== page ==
This January, I decided to write a poem a day for a month (à la NaPoWriMo) with a couple of friends. I thought of this as exercise—something I didn’t want to do but knew would be good for me. And like exercise, I wanted instant gratification and endorphins. Instead, I experienced daily writing as another way to approach myself, both the good and bad. Some thoughts from the month: Most days are unspectacular, but on the worst days, nothing is in my fingers. Or in my brain. I don’t like anything I’ve written, so I repeatedly type and backspace the way I tell my students not to do during in-class writing activities. I click through old poems nostalgically as if to harness the magic of a moment when something sprang forth out of nothing. I feel like I’ll never write something good again. It’s as if negative self-talk itself will produce the poem. On other days, a poem appears in my mind like a gift. Some lines come to me when I don’t expect it (which, in the moment, I see as magical rather than the result of practice). I sit down in Nordstrom Rack and type on my phone instead of finding new sneakers like I’d been planning to. By the time I get out, it’s dark and I’m late for dinner. In these moments, I feel most like a writer. But isn’t being a writer both of these extremes, and the more boring in-between? A lot of content is needed, so whatever is around me goes in a poem. I look outside my apartment window and see trees, and yes, birds. I understand more deeply why trees and birds are such favorite topics. My husband, a teacher, comes home to tell me a student asked what was wrong with his eyes. Wolf’s eyes, the second grader had said. This also goes in a poem, but I think the story of the student is better. For a few years, I’d written about what blue eyes meant to me, the desire for blue eyes, the way they pierced me as a child not used to them, and this student had described them in the shortest phrase. This, too, is a gift. I worry the most when I wake up in the middle of the night, and, to avoid anxiety—about the class I teach, what I said or didn’t say to someone I wanted to impress, that I worry about impressing at all—I think of poems and start writing in my head. My brain gets busy. This is the opposite of counting sheep or deep breaths. On one hand, the poem is a repository for anxious thoughts, and on the other, a diversion from them. My therapist asks if I’ve ever wanted to speak up but felt I couldn’t—not that I chose not to for my own reasons. My answer is a hard yes. She says it’s good that I have an outlet in writing. I haven’t thought of poetry as an outlet for years and linger over the phrasing. Later, I realize it’s because I’ve associated outlets with the outpouring of emotion—something that must be let out, that must leave the body in whatever way possible—and therefore a contradiction to craft. The careful making of something, the work of a poet. But the more I think about it, the more I don’t think outlet and craft have to conflict. The poem is, in one sense, how I retroactively speak up for the times I couldn’t, like at the oral surgeon’s office experiencing microaggressions. It’s the Yelp review I’d always planned to write. When the month is over, I’m spent. I celebrate with boba from the newly-opened Kung Fu Tea a mile away. I haven’t taken stock of the revision ahead of me yet, the inevitable cutting and throwing away—that I can’t just throw my poems up into the air and watch them fall into place, a manuscript. Right now, the sugar and treating myself are enough like endorphins.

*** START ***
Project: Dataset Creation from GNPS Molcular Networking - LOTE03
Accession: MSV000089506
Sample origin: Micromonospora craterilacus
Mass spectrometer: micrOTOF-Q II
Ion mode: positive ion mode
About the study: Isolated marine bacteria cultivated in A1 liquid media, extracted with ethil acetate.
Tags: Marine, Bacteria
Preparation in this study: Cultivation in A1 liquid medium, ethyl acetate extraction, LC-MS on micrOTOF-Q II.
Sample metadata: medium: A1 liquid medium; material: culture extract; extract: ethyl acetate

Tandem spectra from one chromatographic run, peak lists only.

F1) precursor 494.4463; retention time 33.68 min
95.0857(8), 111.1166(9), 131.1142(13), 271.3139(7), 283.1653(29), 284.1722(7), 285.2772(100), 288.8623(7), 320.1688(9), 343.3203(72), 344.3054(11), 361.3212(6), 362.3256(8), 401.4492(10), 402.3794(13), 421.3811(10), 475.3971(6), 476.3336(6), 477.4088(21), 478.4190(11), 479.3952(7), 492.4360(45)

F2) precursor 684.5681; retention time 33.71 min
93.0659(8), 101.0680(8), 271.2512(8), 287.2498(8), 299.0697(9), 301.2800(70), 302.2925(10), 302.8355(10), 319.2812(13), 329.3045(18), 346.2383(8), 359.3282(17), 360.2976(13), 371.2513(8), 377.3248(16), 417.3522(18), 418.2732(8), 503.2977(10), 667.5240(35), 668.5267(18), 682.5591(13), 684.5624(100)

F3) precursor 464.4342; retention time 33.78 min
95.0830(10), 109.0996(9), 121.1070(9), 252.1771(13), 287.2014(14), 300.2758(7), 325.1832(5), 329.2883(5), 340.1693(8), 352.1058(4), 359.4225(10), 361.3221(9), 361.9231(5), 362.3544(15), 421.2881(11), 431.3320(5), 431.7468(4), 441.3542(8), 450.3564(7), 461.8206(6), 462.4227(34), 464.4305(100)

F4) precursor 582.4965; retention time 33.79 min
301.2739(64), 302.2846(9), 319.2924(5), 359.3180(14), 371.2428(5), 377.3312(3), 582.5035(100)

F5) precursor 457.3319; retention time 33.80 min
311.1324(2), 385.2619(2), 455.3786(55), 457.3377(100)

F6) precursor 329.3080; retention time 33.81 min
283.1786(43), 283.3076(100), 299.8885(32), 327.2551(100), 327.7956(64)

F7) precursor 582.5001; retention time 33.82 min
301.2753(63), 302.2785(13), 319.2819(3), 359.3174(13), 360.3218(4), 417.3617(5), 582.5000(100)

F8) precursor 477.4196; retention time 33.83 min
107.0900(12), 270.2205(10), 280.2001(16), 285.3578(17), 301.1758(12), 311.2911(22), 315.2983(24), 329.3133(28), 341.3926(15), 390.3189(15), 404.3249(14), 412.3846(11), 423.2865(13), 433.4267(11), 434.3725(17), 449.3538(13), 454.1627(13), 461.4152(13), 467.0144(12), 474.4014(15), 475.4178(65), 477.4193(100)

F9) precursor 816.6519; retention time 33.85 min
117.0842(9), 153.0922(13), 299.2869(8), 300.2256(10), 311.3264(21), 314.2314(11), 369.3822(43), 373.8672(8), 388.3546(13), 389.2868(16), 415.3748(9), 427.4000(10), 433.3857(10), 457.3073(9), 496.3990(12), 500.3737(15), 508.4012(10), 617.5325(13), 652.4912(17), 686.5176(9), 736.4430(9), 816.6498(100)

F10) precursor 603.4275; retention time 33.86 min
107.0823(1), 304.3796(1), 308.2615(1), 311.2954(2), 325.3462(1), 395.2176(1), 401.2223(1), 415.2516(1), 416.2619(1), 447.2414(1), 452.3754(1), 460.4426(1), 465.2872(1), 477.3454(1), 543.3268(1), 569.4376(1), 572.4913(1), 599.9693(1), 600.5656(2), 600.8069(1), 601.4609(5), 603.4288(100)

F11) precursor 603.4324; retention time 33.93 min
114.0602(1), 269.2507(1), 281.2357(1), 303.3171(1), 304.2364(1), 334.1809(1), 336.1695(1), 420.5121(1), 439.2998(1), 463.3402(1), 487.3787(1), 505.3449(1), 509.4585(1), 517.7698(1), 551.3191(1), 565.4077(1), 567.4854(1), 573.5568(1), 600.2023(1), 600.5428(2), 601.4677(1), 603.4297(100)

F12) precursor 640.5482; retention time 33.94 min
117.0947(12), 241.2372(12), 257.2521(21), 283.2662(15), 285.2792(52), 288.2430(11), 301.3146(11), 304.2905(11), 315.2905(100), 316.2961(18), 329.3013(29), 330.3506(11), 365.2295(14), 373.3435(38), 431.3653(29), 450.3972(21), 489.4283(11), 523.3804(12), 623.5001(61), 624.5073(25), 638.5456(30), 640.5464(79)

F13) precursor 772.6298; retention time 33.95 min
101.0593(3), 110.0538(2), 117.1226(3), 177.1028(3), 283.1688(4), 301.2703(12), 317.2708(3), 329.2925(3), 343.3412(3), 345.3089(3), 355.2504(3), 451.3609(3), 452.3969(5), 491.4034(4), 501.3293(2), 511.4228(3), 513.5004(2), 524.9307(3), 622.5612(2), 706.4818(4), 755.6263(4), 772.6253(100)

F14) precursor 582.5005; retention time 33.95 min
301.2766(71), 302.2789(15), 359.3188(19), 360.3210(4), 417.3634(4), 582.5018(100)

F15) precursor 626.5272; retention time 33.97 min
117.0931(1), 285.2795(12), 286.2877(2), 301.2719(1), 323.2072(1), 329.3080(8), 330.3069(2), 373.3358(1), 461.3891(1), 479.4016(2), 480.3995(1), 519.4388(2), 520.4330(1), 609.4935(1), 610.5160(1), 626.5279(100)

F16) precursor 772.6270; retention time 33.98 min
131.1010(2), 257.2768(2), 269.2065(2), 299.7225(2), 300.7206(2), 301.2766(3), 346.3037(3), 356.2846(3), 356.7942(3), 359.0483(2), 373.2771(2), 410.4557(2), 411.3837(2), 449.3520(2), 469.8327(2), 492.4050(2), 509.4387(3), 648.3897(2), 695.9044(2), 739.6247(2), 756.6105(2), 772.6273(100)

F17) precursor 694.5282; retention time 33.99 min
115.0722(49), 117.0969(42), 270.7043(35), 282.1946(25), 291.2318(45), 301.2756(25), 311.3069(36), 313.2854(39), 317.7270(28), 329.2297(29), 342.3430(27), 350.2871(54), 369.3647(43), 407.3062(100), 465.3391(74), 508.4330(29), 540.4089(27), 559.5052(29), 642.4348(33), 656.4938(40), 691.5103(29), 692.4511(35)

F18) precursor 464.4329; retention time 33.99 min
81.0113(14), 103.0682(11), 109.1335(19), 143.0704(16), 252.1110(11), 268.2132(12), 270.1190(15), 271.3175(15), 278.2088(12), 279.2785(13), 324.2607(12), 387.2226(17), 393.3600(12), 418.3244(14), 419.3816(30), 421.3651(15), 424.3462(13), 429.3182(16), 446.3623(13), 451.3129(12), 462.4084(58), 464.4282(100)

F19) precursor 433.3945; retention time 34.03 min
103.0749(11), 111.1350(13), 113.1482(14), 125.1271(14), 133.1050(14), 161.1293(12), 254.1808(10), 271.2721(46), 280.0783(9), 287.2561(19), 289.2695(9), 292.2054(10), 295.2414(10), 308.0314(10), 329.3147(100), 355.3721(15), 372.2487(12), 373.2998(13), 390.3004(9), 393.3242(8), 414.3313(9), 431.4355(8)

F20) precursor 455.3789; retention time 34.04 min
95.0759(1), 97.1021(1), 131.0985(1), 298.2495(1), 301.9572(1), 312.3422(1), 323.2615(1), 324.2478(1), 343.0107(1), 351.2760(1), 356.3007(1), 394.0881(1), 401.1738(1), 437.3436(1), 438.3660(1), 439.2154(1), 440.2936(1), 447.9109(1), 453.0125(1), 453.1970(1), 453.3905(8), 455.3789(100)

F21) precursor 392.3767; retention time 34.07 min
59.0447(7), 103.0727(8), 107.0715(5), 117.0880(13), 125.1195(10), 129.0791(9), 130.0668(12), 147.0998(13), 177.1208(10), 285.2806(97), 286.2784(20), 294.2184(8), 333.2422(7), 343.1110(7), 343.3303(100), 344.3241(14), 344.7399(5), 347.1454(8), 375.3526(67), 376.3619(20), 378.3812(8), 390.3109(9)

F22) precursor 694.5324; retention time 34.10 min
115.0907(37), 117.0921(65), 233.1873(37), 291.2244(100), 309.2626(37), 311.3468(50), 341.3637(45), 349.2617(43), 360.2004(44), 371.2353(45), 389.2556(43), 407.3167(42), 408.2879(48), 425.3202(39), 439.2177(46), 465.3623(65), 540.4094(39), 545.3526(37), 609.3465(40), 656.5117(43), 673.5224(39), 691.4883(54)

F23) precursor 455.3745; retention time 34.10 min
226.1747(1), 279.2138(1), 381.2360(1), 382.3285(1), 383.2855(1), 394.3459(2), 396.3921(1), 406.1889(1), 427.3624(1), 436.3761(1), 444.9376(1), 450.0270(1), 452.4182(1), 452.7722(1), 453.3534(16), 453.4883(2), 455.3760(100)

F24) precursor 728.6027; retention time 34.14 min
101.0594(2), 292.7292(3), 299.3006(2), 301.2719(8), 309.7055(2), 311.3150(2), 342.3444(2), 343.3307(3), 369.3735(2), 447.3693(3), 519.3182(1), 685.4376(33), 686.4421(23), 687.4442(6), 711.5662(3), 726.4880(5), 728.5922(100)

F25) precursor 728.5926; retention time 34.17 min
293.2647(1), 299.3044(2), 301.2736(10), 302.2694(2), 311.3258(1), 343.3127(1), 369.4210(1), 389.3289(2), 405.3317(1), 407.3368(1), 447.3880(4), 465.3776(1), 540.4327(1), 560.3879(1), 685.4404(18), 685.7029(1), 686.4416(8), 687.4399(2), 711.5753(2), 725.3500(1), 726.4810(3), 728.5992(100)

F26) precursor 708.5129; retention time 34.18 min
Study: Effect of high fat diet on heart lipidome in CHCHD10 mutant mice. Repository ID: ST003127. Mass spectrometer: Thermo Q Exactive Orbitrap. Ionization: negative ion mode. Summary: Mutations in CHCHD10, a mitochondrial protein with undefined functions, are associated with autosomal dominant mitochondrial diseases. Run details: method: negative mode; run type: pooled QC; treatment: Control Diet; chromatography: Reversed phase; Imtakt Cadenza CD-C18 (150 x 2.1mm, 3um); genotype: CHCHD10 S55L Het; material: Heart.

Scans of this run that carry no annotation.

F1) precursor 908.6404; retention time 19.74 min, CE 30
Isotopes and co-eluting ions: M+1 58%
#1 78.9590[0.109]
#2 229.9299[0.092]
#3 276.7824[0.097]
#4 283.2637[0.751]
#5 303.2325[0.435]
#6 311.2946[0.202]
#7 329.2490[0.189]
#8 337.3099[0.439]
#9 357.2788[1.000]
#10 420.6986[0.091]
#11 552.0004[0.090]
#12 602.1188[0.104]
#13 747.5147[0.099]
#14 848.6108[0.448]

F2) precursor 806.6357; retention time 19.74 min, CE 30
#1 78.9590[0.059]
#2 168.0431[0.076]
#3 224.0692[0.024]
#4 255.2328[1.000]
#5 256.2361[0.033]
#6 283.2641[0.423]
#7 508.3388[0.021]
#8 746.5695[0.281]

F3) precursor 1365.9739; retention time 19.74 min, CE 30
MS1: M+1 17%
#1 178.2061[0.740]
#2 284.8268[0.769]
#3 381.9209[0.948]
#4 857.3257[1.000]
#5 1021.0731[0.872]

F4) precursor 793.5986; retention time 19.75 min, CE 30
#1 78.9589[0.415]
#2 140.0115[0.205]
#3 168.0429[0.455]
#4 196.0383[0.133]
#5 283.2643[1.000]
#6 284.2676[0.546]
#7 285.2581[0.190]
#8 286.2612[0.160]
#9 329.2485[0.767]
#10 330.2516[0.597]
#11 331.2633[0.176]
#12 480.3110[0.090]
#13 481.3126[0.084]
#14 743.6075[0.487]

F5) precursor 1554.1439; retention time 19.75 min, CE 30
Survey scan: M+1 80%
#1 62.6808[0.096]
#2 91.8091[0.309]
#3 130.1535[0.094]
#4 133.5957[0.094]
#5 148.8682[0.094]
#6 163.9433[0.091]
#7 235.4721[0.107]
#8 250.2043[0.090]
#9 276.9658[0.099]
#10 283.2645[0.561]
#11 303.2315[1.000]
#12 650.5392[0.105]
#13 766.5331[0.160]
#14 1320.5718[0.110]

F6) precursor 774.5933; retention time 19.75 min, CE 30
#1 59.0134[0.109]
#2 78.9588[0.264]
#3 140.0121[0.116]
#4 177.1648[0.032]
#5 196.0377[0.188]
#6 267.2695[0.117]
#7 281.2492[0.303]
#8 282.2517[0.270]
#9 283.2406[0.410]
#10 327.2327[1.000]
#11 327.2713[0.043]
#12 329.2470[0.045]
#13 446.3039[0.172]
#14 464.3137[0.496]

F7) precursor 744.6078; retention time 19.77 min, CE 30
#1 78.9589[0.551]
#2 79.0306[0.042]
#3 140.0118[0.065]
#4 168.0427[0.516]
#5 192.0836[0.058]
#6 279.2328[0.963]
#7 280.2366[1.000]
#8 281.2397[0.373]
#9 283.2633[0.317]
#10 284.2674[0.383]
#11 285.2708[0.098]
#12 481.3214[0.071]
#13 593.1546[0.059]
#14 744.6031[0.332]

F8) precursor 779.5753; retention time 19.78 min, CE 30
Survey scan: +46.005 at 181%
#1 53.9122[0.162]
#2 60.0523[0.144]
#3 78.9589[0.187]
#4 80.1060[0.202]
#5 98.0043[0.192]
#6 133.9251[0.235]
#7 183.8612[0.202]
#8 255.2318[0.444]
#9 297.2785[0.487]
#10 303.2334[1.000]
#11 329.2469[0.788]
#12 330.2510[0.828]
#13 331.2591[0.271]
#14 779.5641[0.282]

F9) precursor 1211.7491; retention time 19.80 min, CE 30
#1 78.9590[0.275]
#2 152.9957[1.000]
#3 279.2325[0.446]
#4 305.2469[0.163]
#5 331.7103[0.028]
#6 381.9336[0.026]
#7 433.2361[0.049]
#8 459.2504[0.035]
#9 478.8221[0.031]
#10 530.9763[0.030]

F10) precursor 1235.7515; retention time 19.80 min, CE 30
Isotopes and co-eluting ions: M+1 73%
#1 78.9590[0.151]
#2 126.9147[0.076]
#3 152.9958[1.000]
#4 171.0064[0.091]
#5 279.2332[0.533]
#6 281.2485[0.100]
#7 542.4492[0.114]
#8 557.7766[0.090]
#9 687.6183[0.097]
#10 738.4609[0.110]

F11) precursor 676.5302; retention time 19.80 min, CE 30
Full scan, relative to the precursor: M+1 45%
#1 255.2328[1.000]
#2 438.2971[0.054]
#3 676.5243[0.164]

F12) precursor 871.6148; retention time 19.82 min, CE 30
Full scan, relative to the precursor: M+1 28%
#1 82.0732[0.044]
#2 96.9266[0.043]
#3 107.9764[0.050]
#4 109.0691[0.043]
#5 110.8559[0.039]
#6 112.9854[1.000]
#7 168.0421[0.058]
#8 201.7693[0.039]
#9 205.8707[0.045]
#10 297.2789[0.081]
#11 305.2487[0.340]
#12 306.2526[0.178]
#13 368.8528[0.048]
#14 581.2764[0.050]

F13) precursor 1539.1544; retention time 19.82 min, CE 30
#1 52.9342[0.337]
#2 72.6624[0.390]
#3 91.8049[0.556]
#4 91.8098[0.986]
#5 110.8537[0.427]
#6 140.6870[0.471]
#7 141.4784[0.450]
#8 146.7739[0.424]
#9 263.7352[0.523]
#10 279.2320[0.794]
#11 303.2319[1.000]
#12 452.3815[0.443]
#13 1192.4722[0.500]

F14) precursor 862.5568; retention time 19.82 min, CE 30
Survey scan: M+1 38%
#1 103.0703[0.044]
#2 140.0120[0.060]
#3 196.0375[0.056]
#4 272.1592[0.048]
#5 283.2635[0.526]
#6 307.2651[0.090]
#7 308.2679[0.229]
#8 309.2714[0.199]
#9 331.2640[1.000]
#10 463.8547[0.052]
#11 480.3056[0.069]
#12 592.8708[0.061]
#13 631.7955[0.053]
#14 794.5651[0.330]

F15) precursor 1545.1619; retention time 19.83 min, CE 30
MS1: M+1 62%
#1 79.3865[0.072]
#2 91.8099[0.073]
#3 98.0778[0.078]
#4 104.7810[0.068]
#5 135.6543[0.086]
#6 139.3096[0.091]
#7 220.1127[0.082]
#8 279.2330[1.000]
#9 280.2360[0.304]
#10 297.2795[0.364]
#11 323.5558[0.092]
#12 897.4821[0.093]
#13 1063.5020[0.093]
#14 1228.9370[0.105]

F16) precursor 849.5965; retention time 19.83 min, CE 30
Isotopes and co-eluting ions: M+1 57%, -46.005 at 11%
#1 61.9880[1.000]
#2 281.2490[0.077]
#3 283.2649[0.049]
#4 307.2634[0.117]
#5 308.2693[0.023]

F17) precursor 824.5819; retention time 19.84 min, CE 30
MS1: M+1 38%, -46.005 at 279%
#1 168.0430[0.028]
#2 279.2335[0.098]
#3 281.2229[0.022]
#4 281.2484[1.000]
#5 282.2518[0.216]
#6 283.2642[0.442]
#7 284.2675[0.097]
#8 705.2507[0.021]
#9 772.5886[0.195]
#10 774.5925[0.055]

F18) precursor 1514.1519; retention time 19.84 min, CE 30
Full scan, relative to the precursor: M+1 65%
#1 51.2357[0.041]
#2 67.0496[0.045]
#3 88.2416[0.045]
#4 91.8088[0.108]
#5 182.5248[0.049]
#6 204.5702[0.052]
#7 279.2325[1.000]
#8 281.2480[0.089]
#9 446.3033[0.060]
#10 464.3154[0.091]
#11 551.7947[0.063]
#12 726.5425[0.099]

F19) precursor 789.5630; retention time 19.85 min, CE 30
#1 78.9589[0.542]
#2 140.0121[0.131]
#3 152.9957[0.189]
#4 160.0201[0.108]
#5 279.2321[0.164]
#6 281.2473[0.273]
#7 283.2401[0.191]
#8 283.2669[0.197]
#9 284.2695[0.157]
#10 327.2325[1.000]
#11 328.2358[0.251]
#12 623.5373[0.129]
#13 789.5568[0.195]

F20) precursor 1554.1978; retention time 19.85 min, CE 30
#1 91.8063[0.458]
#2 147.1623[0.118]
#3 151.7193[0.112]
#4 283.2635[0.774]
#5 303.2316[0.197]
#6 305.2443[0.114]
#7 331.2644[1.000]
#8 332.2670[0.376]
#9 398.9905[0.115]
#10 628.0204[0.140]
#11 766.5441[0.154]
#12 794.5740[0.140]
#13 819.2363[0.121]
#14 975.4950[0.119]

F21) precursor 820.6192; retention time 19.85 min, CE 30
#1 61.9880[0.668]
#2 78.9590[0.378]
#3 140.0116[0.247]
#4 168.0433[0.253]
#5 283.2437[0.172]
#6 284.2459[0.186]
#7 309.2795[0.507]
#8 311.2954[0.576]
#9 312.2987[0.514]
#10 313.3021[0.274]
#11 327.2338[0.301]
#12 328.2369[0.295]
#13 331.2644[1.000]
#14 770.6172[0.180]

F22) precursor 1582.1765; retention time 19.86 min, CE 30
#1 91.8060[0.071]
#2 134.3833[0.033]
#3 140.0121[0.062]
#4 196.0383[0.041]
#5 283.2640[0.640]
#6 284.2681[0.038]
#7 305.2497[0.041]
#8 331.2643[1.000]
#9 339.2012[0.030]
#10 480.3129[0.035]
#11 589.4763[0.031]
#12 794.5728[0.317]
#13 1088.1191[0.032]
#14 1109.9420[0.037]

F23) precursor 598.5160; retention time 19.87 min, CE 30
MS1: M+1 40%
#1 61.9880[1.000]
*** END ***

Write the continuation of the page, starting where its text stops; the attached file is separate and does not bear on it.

With Writing Challenge, you will brainstorm new and fresh ideas and embrace freewriting in the funniest way ever. Get new prompts to start writing your story with just a touch on your screen.
WWB offers my students objective feedback about their writing that helps them improve their writing. At a time when assessment has moved to the forefront in education, it provides a tool to measure writing skills.
- Paul Peterson, English Teacher, North Iowa Area Community College
I love Writer's Workbench. I not only use it for myself, I am writing a novel, but I have my children use it. We homeschool, and have done so for over 20 years. This program is TERRIFIC for writing. My children type up the writing assignments, Writer's Workbench shows them how to improve their writing. Not only that, it also TEACHES them different writing principals!! WE LOVE THIS PROGRAM! THANKS!
- Sherry Gammon
Writers Workbench has been an extremely helpful tool in the creation of thesis papers for my high school junior English class. The ability to scan the papers for passive voice, grammar, and repetition has been a great help in raising my grades. Thank you!
- Judy, High School Student - Wheaton, IL
Pretty good, just keep adding content. Really good app, but maybe it would be better if you made each step semi-relate to one another, so you don't have a COMPLETELY random story. But other then that, just keep updating with new content, and it'll be .
Not able to use it as a slide over with iOS 11 on ipad This app would be wonderful if it could be a small part of the screen while you write on Word, Note, or whatever. Instead it has two settings, on and off. It will not split a screen or work in slide over. Instead of being able to keep one eye on it while I write, I need to check back to it or use two devices. Am I missing something?
Upgrade I think it should save where we left off in our steps. I mean I was going! And then BAM!!! I gotta do something. Turned off my phone and when I came back, my steps were gone.
|Configurations to set
|I think this app is awesome!
|It gives you ideas during writers block and helps to change the topic of your writing every so often
|I think it's a essential writing tool and very necessary for writers.
|Waste of money..
|Can't write ON the app
|WHEN THE PHONE LOCKS OR INACTIVE ALL THE PROGRESS IS DELETED.